There are a few ways to utilize PaaS through Azure’s plug-and-play service model. But Azure Web Apps and Azure App Service are two of their most commonly used pure-play PaaS offerings. Web Apps is pretty straightforward. It’s a managed platform that supports Windows and Linux applications.

Azure App Service takes a more modern approach to PaaS, offering complete infrastructure control and a development platform for web apps, mobile apps, and APIs. Users can integrate existing frameworks to speed up development time and integrate continuous delivery tools to build out DevOps processes.

Azure Functions is noteworthy; it operates much like AWS Lambda through its serverless computing model. The event-driven code execution model is designed to accelerate development time, optimize resource usage, and simplify operational processes.

Google Cloud

The Google Cloud Platform offers a laundry list of cloud computing services, much like AWS and Azure. Most industry experts rank them as the fourth-largest vendor in the entire cloud computing space, behind AWS, Microsoft, and IBM. In July, the company announced a number of offerings including improved security, and new edge computing capabilities.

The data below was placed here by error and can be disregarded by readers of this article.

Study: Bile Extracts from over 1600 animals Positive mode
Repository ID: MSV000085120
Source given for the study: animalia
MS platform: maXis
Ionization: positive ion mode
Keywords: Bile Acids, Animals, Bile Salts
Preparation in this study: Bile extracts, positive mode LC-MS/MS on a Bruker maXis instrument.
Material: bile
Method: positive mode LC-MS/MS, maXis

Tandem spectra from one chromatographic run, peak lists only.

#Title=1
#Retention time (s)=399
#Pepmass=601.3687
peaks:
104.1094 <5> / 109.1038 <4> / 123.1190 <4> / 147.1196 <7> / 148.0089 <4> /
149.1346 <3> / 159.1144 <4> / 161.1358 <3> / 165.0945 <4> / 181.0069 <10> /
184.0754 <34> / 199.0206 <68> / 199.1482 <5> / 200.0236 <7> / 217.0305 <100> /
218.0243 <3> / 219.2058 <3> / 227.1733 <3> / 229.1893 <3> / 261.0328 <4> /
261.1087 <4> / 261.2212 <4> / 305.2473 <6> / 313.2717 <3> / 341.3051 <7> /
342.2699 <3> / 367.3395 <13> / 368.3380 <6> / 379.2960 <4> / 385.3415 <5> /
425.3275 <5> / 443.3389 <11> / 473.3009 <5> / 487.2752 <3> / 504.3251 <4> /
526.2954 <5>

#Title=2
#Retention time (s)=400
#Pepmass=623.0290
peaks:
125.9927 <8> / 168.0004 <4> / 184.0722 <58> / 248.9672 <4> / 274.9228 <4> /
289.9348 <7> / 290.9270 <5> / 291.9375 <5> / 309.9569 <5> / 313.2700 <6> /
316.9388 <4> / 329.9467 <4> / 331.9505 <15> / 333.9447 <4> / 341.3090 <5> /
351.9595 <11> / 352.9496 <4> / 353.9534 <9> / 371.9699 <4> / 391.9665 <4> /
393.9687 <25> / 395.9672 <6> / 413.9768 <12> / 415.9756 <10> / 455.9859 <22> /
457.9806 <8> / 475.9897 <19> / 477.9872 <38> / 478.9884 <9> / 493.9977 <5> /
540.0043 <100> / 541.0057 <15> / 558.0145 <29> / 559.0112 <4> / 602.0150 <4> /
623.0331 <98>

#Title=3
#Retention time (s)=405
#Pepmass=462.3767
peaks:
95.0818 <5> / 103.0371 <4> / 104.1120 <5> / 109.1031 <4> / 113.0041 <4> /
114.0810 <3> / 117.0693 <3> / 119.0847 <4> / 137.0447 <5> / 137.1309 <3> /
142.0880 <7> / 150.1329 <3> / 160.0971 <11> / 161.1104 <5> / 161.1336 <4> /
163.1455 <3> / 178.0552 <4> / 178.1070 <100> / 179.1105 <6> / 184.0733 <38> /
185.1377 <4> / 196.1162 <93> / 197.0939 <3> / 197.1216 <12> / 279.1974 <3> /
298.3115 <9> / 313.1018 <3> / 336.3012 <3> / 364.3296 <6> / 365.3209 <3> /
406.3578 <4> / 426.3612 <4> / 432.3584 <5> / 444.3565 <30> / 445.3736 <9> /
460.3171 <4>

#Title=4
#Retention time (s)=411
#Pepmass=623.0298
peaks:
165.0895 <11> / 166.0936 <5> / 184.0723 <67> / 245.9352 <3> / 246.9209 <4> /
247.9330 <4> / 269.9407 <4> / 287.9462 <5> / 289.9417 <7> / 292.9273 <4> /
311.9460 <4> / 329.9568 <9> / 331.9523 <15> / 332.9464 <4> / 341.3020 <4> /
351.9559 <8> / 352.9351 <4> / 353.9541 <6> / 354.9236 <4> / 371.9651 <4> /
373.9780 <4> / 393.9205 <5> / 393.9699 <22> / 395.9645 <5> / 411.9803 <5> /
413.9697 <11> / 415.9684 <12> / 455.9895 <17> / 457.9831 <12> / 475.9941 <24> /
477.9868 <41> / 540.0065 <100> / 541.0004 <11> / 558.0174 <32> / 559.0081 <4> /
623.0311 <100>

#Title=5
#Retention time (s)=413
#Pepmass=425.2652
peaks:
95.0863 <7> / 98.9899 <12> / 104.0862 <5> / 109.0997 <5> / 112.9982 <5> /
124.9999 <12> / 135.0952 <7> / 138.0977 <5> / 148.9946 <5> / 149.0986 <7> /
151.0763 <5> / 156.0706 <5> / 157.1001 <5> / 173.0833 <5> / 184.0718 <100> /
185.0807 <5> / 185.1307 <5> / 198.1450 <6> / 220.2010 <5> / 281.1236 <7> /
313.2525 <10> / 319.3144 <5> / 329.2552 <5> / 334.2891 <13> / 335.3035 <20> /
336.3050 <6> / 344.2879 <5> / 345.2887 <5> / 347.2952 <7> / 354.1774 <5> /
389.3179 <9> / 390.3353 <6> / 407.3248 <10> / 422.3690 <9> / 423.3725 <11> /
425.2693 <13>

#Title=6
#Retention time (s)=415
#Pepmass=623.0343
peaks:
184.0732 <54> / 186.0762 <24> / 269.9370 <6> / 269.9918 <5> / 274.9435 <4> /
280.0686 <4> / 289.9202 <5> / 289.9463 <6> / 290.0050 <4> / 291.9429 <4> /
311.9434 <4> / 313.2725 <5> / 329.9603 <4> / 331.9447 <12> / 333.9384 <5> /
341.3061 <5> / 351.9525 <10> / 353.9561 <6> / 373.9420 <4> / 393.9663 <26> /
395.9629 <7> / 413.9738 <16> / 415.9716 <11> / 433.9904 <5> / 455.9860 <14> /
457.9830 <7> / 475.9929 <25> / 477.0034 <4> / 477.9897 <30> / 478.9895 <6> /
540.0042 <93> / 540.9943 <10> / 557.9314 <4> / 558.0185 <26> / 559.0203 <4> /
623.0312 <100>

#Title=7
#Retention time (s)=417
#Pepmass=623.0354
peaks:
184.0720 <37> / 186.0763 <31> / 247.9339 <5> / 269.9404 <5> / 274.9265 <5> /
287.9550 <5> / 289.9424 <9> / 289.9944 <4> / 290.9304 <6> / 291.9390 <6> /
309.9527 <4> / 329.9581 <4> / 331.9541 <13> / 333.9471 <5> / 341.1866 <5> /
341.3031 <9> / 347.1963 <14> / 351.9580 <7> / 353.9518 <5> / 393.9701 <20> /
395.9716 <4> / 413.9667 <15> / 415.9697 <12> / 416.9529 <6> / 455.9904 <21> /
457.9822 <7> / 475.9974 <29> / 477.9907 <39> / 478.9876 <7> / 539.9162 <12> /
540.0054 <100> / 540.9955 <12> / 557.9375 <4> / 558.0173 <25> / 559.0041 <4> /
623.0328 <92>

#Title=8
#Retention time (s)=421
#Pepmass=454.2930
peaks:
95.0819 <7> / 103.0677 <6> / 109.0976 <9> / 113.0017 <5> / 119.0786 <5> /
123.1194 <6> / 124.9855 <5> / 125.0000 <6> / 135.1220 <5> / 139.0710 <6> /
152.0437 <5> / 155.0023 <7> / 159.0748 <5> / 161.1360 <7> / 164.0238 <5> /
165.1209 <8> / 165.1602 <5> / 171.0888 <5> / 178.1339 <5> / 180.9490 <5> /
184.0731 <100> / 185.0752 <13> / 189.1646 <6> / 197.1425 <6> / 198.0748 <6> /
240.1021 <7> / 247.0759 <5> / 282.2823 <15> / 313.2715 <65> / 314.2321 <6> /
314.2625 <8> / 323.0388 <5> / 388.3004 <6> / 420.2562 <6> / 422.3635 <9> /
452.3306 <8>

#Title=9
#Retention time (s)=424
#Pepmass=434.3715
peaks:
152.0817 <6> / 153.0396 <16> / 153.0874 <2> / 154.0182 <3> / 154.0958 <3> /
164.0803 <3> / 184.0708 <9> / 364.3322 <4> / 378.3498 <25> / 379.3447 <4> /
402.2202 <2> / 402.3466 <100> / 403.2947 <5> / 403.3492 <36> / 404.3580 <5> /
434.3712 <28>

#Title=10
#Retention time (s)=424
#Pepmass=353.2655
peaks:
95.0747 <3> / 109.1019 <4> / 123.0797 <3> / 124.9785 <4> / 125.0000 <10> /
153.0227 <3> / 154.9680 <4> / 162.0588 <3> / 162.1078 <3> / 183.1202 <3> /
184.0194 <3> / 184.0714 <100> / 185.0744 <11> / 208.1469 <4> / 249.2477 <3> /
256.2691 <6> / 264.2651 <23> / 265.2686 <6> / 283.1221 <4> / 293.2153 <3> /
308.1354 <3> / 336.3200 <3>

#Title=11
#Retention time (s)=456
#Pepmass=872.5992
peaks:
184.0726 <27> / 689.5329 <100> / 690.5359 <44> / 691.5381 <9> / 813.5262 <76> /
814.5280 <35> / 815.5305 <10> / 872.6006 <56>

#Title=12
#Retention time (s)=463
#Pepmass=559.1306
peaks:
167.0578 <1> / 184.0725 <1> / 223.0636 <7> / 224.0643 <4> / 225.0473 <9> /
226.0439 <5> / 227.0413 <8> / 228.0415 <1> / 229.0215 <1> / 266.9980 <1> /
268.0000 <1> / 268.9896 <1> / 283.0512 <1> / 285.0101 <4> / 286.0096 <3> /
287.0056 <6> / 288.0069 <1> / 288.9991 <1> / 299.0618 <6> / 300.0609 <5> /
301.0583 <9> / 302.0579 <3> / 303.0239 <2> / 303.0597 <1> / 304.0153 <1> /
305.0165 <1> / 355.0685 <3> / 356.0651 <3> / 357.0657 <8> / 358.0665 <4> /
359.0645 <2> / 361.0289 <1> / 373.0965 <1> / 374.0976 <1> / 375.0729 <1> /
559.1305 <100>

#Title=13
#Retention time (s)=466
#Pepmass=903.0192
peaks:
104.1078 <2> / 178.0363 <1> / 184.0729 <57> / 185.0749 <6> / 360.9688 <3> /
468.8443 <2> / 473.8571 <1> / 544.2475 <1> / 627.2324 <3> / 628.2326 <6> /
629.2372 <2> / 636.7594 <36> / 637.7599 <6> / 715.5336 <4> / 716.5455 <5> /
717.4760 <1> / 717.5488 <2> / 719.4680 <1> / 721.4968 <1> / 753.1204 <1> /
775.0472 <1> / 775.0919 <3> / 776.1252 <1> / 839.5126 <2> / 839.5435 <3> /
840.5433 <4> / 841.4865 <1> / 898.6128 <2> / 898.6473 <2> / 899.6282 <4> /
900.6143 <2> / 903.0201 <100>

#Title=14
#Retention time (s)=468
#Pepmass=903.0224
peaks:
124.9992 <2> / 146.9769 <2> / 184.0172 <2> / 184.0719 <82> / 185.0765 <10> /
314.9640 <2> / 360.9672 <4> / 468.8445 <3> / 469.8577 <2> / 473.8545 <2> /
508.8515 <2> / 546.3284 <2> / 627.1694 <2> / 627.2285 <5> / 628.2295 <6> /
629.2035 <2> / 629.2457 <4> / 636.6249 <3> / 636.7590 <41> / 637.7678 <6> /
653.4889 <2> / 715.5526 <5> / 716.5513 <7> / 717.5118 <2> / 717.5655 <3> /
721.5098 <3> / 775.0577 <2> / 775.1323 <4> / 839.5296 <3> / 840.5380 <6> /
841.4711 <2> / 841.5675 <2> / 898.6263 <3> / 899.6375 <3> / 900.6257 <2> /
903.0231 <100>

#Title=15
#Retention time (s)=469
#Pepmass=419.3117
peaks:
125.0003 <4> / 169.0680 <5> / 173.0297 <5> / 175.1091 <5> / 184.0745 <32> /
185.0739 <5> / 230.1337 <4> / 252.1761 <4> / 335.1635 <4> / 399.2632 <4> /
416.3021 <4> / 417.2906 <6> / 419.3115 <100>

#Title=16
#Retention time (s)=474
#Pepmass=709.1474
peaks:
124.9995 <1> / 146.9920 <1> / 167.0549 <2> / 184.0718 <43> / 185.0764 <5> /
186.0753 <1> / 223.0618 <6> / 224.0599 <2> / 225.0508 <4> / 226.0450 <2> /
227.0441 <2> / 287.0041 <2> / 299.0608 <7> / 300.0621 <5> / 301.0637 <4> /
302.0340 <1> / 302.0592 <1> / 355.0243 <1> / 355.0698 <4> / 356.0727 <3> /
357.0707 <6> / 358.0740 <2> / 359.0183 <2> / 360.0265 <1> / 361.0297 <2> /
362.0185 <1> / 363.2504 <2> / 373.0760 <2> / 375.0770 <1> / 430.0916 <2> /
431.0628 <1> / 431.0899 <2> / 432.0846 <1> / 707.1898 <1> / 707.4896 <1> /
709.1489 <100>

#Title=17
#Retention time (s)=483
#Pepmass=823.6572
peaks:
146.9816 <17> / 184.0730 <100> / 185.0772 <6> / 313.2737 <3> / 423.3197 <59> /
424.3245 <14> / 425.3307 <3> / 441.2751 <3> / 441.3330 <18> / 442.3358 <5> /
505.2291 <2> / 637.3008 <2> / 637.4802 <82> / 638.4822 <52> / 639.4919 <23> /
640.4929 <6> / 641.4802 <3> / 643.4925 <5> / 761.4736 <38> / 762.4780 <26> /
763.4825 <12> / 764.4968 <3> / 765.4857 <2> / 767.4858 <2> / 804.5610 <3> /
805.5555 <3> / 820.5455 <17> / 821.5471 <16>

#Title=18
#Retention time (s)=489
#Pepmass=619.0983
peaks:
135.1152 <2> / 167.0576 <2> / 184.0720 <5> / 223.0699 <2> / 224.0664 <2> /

Its main PaaS tool is Google App Engine, a decade-old cloud platform for building and hosting web applications. It operates on a managed serverless platform that supports a variety of popular programming languages. It also comes with built-in tools for monitoring, versioning, and application security management.

Google Cloud Functions is has comparable event-driven functionality to that of Lambda and Azure Functions. Most companies use Cloud Functions as a serverless backend, but it can also support real-time data processing and intelligent applications.


The future of PaaS

The PaaS market has not grown quite as rapidly as the IaaS and SaaS markets, but it has made significant strides in recent years. The growing popularity of containerized applications and the evolving microservices delivery model have significantly changed application development for hundreds of companies. Simplifying PaaS delivery has added a lot of control for customers. They can add or remove services as their needs change. Customers can even adopt cutting-edge artificial intelligence or edge computing capabilities with ease.

PaaS and IaaS are slowly blurring together as hybrid service models attempt to deliver complete control to the customer. The two technologies have formed a symbiotic relationship. Companies can build their application with PaaS and manage or scale with IaaS control. Companies that can afford both fully fledged IaaS and PaaS offerings can gain full control over infrastructure, resources, networks, and code.

Low-code

PaaS-esque solutions such as low-code development platforms have increased in popularity in recent years. These tools simplify the development process while providing managed backend services. Many of these products combine templated applications and prebuilt backends with customizable code or drag-and-drop interfaces.